Ad Campaign – Rose Marie Reid, 1965

rose marie reid takes Op Art out of the gallery and gives it to every girl on the beach! What’s wilder yet is to mix these cotton prints in swimsuits, cover-ups and accessories…

It was 1965, and Op Art was going mainstream.  Many people still did not “understand” modern art, but because of textiles, many were exposed to it and actually liked it.

It’s interesting that in the ad copy they are encouraging the mixing of prints, but in the photo the models are wearing only one print each.  It was hard to go from the matchy 1950s and early 60s into mixing prints that were crazy to start with!

The beginnings of Op Art can be traced to Josef Albers, who left Germany in 1933 when the Nazis closed down the Bauhaus, where he was teaching.  He immigrated to the US, and ended up here in Western North Carolina, at the new and experimental Black Mountain College.  If you’ve never heard of Black Mountain, and you love modern art, you need to make its acquaintance.  It’s an amazing story about how some of the best modernists ended up in the NC mountains.

There is a museum in Asheville, so maybe I ought to go and take photos.

7 Comments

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7 responses to “Ad Campaign – Rose Marie Reid, 1965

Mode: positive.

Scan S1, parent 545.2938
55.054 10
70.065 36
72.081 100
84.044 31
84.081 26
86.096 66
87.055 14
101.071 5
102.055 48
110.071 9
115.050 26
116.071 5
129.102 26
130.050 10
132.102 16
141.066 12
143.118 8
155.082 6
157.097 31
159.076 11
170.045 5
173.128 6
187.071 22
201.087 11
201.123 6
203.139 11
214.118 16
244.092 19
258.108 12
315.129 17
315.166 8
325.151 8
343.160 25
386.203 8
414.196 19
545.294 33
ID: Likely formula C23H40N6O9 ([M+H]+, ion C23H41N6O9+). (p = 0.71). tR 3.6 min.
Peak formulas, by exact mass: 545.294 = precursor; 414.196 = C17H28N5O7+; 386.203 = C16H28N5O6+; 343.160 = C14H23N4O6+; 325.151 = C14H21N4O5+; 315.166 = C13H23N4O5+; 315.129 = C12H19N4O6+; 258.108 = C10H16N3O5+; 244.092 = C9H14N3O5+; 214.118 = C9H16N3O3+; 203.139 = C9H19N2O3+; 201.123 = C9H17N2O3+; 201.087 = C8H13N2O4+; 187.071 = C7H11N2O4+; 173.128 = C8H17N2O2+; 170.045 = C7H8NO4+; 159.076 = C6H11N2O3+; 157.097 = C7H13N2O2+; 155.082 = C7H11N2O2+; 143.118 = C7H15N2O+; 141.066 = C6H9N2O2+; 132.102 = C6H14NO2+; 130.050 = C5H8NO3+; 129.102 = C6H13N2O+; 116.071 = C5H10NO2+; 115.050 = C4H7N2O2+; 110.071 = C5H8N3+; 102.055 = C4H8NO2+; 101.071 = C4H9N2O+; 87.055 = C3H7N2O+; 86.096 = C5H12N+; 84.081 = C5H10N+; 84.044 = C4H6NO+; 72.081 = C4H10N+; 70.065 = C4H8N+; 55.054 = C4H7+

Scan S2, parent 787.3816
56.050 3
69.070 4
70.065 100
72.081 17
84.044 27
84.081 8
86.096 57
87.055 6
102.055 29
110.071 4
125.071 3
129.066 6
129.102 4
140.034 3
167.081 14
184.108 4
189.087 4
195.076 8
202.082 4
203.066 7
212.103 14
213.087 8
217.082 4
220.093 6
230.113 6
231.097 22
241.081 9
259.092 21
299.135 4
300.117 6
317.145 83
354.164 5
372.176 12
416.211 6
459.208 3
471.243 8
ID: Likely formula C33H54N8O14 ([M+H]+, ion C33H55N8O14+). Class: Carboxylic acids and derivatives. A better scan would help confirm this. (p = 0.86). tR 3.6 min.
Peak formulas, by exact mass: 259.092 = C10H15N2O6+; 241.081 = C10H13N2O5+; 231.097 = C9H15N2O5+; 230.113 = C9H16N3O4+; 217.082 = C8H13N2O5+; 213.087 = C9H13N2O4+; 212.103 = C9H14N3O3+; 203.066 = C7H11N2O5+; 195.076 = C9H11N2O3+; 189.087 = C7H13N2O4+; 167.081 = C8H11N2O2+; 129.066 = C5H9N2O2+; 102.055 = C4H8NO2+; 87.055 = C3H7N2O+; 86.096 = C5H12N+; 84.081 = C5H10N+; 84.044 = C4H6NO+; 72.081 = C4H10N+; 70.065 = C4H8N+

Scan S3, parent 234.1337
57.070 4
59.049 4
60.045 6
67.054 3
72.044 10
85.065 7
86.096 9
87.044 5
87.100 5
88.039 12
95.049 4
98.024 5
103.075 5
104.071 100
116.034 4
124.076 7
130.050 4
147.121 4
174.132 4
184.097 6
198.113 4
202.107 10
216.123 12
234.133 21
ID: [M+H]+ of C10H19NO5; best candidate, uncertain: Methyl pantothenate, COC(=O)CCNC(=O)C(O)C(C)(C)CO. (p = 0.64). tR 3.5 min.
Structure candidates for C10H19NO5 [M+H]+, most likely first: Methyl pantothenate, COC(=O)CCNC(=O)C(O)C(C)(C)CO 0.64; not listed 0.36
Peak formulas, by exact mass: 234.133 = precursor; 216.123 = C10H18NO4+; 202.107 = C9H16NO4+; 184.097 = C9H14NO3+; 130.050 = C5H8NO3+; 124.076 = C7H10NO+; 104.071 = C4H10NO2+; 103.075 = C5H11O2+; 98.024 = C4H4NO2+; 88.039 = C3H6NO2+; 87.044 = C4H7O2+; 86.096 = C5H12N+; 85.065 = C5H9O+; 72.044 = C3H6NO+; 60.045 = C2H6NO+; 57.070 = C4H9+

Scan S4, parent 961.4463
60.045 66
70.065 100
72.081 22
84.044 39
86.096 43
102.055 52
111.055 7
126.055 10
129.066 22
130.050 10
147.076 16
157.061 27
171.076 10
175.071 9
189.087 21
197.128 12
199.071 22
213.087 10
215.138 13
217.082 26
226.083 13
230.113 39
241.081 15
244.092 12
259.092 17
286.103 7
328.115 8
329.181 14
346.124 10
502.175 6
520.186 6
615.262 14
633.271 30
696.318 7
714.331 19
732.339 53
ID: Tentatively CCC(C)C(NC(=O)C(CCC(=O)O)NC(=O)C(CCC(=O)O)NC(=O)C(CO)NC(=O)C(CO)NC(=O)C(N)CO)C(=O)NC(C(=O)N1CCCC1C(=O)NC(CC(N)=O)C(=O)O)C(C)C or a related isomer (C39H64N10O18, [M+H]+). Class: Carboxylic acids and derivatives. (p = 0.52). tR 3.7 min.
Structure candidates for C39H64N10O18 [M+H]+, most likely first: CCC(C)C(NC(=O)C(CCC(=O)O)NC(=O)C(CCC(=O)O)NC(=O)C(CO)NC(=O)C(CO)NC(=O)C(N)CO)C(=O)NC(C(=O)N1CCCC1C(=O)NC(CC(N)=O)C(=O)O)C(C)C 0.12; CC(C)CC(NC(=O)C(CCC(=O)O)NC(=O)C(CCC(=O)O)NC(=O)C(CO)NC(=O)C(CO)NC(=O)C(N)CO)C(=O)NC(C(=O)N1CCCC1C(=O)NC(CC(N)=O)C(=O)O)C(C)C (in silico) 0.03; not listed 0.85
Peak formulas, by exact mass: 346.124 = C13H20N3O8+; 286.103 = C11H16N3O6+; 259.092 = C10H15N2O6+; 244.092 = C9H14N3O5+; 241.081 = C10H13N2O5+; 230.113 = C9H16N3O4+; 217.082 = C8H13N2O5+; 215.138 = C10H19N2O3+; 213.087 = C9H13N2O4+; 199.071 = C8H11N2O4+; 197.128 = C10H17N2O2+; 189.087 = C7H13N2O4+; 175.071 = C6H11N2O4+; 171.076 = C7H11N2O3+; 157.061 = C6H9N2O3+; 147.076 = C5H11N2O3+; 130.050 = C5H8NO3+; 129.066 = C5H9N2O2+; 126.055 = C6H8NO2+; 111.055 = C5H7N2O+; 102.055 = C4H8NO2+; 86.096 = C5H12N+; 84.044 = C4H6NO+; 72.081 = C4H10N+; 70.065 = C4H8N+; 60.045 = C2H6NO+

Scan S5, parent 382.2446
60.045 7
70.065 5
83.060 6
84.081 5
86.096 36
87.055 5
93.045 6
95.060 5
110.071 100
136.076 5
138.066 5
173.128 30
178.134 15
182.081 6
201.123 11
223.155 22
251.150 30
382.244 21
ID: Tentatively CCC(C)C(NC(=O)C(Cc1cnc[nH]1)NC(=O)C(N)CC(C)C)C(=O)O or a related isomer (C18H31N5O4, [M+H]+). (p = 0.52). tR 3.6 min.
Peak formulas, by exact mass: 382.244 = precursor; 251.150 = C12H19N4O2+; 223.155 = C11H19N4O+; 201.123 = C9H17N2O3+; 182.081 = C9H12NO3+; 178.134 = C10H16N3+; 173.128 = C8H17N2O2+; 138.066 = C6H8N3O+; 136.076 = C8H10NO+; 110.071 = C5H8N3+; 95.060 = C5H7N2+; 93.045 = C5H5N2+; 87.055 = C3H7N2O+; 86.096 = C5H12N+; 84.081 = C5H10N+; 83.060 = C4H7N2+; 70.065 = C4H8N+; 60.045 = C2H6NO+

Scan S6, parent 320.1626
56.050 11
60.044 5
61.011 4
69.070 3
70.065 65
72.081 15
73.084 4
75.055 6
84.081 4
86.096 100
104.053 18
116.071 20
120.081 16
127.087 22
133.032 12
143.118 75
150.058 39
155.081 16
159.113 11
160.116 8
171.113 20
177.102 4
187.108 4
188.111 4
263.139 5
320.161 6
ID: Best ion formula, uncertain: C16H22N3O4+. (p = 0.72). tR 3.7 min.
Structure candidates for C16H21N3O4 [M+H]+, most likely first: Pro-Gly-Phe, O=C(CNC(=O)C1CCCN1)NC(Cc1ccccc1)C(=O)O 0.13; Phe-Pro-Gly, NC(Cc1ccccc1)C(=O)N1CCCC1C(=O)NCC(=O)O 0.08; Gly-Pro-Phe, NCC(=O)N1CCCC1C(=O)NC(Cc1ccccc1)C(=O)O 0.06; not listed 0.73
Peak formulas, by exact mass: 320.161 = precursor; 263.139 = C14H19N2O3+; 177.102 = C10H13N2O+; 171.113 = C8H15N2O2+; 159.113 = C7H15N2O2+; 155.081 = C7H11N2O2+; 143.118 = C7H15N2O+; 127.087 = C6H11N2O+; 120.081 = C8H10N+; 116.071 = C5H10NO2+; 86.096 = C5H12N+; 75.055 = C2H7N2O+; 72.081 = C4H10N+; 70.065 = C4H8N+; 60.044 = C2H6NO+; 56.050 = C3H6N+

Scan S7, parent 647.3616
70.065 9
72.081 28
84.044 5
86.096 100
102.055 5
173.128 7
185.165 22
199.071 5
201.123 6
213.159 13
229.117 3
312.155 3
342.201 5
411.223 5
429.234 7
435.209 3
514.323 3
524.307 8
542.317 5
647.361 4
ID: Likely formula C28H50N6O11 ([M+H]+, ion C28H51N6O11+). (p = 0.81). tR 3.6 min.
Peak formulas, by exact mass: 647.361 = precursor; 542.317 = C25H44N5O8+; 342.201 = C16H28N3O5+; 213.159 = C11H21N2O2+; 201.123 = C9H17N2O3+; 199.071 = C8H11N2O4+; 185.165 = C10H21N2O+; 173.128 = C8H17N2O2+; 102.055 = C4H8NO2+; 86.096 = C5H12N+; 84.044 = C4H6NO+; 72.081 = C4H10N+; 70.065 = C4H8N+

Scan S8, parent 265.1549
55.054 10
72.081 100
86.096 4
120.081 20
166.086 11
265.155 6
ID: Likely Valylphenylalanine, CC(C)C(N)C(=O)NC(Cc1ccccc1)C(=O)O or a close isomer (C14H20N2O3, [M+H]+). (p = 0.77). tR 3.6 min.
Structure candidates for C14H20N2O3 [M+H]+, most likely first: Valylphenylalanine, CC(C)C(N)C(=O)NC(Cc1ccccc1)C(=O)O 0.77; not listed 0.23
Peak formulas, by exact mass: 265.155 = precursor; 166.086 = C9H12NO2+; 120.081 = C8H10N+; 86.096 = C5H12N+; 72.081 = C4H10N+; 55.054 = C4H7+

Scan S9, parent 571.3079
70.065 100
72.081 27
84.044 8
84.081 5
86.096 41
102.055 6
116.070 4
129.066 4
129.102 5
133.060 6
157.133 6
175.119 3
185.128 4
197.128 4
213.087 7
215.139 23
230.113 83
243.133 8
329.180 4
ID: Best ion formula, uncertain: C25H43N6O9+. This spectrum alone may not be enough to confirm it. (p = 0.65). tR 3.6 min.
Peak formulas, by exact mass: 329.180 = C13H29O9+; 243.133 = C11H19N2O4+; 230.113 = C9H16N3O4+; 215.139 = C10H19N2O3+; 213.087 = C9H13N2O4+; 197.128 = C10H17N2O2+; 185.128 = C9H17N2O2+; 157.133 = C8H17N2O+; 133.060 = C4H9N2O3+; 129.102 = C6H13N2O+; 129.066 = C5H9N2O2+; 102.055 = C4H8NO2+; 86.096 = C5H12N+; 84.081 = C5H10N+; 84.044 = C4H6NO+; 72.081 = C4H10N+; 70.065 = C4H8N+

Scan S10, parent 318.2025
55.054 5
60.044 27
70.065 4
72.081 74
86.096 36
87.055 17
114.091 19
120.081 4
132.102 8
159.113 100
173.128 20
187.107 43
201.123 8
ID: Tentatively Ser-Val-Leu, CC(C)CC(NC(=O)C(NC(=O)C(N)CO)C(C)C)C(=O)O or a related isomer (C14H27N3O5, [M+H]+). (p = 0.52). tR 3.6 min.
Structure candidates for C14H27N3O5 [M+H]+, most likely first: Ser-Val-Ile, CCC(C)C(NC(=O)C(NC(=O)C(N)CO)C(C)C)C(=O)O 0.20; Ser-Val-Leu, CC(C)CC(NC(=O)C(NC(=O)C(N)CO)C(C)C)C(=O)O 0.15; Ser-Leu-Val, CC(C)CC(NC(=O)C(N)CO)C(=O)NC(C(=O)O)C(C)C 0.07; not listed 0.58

1. Stunning! Eye-popping in fact! 🙂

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  2. Teresa

    I love op art and this ad feeds my black and white pattern obsession!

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  3. Fantastic! I especially love that (oxford?) shirt.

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  4. I love this–and I am a big, big fan of Black Mountain College. It would be wonderful to see photos!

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  5. Christina

    Josef Albers was influential as a colour theorist. The Bauhaus was the basis for many art schools and my own formal training in the UK. A Foundation Course, the first year of graduate studies, focused on colour theory and the exploration of art disciplines. I’ve still got my own “Homage to the Square” exercises. I always think of Victor Vasarely and Bridget Riley as the exponents of Op Art. You couldn’t get more of the Op Art Movement in that ad if you tried. It’s great.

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  6. Thanks for the info! I am at work on a 1960’s dress right now, and it has a Op Art pink and white fabric as the main component and then I am mixing a pink and white polka dot print as the contrast fabric. So timely to read your post on this, as I didn’t even really realize that’s what I was doing, I just saw the fabrics and thought they looked very 60’s to go along with the 60’s style of dress.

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